Feeds

Citrix and Intel go to bare metal to virtualize PCs

Giving VPro a Type 1 personality

Security for virtualized datacentres

Intel and hypervisor provider Citrix Systems are announcing a joint collaboration that will see a bare-metal hypervisor based on the commercial variant of the Xen hypervisor delivered later this year.

While there are a number of different ways that you can use hypervisors to virtualize your x86 or x64 desktop or laptop computer these days, they all employ what is called a type 2 hypervisor instead of the more robust and secure type 1, or bare metal, hypervisor.

There are lots of ways to give end users a virtual PC, but running a bare-metal hypervisor and its operating systems locally on the machine is the way that companies are probably going to be most comfortable doing it. VMware's Workstation (and its Fusion variant for the Mac), Microsoft's Virtual PC, Parallels' Desktop and Workstation, and Sun's VirtualBox (from the Innotek acquisition), and a number of others all work by loading a hypervisor on top of an operating system and then allowing multiple operating systems to pile into virtual machines running atop the hypervisor.

The underlying operating system - usually Windows, Linux or Mac OS on x64 PCs - provides system services to the VMs, and is a single point of failure and a potential security risk for the virtualized environments. Moreover, operating systems running inside type 2 hypervisors are often clunky and slow.

For security and isolation between VMs, which would allow people to mix personal life and business applications on the same physical machine - something we all do, so don't lie - what you really need is a type 1 hypervisor running on the desktop or laptop machines. So Citrix is teaming up with Intel, which supplies most of the chips used in desktops and laptops, to create a variant of the XenServer hypervisor aimed at PCs.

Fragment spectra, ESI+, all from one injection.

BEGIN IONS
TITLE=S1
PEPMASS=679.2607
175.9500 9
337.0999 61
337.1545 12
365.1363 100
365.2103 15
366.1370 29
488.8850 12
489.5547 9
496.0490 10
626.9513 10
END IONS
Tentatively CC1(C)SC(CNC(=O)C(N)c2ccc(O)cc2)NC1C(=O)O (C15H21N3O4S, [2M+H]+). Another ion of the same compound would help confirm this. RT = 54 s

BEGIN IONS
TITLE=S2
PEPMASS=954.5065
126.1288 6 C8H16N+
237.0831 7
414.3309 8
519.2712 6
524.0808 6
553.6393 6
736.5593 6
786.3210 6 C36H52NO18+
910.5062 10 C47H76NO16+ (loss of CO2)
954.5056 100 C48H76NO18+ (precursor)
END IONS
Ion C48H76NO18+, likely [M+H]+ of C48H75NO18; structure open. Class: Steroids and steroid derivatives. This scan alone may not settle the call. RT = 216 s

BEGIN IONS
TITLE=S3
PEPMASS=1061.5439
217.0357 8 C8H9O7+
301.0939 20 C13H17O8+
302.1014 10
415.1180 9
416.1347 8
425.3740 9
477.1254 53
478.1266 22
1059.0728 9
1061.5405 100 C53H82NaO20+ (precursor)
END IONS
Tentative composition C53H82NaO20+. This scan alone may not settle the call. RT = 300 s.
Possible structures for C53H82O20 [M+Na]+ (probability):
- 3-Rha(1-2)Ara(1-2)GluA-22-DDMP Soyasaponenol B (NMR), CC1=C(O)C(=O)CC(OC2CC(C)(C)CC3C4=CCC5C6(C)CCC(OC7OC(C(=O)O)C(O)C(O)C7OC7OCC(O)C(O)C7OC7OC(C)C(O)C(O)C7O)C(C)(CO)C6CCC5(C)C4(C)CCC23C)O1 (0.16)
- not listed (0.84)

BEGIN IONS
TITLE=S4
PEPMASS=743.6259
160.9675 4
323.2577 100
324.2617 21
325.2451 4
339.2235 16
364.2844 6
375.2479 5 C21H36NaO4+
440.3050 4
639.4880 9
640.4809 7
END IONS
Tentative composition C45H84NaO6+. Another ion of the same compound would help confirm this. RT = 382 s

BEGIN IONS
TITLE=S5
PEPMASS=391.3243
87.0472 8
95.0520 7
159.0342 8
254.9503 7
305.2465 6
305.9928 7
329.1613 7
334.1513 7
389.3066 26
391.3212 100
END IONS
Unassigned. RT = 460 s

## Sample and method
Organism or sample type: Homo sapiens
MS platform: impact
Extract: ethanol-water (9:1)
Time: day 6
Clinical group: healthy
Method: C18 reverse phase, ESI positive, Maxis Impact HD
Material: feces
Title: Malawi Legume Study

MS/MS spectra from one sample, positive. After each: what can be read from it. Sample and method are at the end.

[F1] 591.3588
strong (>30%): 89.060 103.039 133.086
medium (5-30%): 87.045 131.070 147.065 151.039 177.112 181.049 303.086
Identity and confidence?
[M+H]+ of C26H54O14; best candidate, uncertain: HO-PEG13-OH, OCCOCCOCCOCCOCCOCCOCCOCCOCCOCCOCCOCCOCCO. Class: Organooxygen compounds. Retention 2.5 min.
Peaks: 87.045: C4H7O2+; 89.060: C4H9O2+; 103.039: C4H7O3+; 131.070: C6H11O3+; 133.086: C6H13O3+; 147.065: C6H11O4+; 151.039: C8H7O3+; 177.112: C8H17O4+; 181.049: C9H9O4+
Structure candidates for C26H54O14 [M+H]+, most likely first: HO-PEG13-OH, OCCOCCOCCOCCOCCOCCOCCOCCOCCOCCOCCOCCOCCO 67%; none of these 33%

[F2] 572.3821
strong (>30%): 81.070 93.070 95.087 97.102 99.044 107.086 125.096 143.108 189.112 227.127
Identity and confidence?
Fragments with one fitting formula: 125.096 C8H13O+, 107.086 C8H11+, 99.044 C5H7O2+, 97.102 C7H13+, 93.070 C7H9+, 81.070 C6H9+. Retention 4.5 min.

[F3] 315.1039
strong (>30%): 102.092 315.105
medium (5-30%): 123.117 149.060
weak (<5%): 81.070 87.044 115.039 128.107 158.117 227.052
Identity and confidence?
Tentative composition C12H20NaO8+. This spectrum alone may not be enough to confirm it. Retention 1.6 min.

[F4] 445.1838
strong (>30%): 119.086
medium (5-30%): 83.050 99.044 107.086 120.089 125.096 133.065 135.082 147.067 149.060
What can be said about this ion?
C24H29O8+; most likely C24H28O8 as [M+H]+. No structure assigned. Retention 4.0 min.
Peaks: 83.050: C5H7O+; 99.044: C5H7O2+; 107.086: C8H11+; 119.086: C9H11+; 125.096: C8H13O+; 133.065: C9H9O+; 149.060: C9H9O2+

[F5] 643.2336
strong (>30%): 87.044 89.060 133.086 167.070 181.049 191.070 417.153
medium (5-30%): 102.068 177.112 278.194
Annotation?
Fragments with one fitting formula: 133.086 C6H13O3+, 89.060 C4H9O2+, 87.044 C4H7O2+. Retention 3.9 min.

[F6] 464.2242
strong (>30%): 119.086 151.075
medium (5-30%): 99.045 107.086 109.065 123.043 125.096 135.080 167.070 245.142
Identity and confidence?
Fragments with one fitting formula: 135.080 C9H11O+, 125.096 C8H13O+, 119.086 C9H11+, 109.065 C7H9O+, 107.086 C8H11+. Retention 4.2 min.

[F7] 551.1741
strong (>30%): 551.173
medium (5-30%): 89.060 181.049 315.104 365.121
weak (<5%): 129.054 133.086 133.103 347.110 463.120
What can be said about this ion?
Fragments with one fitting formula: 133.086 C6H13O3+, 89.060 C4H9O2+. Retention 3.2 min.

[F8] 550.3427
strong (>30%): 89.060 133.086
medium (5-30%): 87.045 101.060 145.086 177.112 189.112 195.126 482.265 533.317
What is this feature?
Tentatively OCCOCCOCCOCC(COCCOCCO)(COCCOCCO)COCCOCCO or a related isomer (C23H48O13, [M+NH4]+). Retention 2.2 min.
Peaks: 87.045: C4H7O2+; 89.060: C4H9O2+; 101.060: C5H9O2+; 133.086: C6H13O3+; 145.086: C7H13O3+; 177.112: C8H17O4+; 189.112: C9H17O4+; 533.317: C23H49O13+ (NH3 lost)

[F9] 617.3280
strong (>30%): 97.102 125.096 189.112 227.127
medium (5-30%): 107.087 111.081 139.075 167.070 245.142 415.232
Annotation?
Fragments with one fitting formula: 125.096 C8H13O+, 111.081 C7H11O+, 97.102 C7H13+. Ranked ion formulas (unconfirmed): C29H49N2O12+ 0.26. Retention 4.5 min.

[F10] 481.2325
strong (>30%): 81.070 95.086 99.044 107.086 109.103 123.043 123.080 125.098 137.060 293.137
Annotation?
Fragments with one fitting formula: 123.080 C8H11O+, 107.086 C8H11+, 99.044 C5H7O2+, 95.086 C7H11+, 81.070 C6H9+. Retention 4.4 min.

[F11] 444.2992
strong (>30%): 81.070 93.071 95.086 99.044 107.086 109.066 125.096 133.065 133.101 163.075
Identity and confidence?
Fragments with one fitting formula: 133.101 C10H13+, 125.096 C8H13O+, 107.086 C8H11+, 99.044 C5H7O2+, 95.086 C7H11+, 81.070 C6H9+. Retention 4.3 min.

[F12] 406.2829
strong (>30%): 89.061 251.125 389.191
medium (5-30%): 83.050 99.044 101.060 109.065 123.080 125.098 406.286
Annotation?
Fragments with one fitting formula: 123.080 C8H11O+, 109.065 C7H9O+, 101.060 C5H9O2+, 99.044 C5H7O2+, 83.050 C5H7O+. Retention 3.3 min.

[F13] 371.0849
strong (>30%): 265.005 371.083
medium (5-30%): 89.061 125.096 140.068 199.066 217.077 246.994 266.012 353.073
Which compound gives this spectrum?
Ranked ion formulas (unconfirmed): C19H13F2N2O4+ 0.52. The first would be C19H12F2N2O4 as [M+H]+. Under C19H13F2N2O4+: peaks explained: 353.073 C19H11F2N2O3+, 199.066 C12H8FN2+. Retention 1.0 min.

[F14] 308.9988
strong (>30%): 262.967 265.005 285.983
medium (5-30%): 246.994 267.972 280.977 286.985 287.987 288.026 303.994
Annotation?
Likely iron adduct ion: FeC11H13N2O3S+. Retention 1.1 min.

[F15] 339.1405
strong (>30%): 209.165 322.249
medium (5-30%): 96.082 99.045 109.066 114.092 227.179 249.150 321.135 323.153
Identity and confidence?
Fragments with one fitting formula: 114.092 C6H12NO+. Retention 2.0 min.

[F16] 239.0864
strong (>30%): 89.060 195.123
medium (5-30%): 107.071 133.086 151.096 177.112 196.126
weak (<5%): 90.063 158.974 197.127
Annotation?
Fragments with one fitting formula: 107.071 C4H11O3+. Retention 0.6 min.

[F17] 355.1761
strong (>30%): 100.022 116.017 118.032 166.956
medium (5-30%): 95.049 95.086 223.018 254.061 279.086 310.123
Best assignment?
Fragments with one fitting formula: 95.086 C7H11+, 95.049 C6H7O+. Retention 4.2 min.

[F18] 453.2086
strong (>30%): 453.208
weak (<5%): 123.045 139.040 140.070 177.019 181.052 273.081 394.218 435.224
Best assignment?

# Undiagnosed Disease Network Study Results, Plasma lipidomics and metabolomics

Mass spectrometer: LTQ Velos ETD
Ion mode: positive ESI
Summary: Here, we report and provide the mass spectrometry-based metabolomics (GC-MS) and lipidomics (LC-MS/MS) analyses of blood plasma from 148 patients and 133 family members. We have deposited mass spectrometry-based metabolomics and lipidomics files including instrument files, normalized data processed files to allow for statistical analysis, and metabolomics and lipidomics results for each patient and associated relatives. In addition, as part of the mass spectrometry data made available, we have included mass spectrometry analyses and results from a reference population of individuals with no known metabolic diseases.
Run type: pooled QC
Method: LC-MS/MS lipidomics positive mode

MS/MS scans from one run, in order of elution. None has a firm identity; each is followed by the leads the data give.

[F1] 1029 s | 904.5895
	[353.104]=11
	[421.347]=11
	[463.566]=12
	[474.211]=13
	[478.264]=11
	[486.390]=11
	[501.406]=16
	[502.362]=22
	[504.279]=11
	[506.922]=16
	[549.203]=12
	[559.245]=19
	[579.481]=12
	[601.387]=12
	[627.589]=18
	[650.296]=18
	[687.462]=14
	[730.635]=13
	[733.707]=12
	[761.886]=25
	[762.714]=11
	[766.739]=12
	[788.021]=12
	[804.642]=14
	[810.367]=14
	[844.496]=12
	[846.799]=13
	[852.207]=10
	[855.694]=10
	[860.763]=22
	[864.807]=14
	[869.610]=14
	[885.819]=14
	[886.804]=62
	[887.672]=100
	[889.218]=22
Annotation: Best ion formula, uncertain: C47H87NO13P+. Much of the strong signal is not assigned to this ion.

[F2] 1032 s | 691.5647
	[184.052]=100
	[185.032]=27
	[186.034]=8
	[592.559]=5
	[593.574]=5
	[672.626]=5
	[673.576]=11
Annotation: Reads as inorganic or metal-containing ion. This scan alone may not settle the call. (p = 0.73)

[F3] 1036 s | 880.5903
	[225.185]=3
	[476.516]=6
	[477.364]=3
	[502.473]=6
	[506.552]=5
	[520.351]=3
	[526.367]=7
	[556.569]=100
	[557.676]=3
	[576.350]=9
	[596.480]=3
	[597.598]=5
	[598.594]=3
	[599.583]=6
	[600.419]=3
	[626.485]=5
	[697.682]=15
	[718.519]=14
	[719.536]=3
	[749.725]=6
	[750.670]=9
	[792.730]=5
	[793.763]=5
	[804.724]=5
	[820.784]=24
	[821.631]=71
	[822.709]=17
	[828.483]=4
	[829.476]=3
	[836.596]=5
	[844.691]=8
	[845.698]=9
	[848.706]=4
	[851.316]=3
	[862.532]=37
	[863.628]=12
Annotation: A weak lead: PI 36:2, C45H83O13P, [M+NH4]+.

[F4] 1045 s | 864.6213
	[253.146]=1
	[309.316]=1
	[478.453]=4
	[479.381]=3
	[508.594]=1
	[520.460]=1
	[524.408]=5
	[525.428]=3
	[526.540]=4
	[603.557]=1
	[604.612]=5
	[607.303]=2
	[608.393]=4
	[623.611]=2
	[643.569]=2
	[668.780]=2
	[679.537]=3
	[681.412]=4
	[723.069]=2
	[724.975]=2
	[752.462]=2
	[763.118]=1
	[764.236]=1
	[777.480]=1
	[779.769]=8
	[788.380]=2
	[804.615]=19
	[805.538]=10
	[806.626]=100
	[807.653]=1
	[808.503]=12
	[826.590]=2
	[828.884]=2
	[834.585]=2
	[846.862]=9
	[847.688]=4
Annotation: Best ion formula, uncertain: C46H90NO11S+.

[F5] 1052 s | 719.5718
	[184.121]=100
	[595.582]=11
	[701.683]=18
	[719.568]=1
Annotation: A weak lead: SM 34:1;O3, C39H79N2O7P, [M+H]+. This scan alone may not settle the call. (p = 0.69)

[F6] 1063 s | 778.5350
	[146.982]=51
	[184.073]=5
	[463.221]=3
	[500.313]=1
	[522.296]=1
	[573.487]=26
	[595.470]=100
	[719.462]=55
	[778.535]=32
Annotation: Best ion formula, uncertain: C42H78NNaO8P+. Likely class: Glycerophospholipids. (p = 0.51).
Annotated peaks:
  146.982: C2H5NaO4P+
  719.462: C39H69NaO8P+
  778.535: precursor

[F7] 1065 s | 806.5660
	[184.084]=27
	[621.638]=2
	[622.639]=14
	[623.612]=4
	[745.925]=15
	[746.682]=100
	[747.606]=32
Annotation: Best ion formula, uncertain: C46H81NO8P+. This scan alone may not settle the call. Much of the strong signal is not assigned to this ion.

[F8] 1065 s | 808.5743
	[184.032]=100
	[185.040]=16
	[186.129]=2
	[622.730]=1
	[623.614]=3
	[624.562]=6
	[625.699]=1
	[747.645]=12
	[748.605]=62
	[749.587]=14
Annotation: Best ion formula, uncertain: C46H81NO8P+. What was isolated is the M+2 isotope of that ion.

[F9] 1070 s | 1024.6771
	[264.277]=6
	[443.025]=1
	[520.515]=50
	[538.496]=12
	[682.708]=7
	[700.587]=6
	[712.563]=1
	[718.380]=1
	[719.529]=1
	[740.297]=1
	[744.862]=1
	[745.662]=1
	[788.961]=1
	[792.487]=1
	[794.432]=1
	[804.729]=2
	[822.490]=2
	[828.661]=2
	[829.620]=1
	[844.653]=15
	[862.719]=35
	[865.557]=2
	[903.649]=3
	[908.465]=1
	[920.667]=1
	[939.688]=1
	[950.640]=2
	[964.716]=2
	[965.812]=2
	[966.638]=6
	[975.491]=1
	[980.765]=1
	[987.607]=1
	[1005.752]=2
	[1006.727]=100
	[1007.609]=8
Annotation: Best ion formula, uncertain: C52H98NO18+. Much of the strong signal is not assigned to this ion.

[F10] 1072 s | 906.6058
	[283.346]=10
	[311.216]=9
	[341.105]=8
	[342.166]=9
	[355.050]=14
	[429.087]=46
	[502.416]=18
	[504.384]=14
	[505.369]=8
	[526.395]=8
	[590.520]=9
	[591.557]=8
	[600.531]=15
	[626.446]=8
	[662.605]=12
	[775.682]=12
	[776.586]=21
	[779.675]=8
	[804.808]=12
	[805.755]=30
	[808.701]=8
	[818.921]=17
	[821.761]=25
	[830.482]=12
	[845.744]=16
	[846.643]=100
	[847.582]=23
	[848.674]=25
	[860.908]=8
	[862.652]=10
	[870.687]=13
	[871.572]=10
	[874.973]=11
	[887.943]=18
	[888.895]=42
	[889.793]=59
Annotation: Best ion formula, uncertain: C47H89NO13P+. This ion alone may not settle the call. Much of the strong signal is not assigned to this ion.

Under the agreement announced today, the two companies are cooking up a PC hypervisor that will be optimized for Intel's VPro business PC designs and the latest generations of Core 2 and Centrino 2 laptops, which all have the hardware and BIOS features in place to support a hypervisor being buried in their electronics. Significantly, the way Citrix and Intel are doing this, desktops shipped over the past two years and laptops from the last year or so will be able to make use of the Xen desktop hypervisor, not just new machines that start shipping sometime in the second half of the year when this project gets out product.

While Citrix was fired up to be partnering with Intel, the two companies were a little short on the specifics of the agreement and exactly how the hypervisor would be deployed in desktops and laptops. The PC hypervisor will, of course, exploit the VT hardware features in Intel's x64 chips to goose the performance of the Xen hypervisor. Intel expects that its OEM partners will be able to easily pick up this technology and run with it, so presumably Xen will be stored on an internal flash drive inside a machine, much as it is with modern servers using the embedded versions of hypervisors from VMware and Citrix.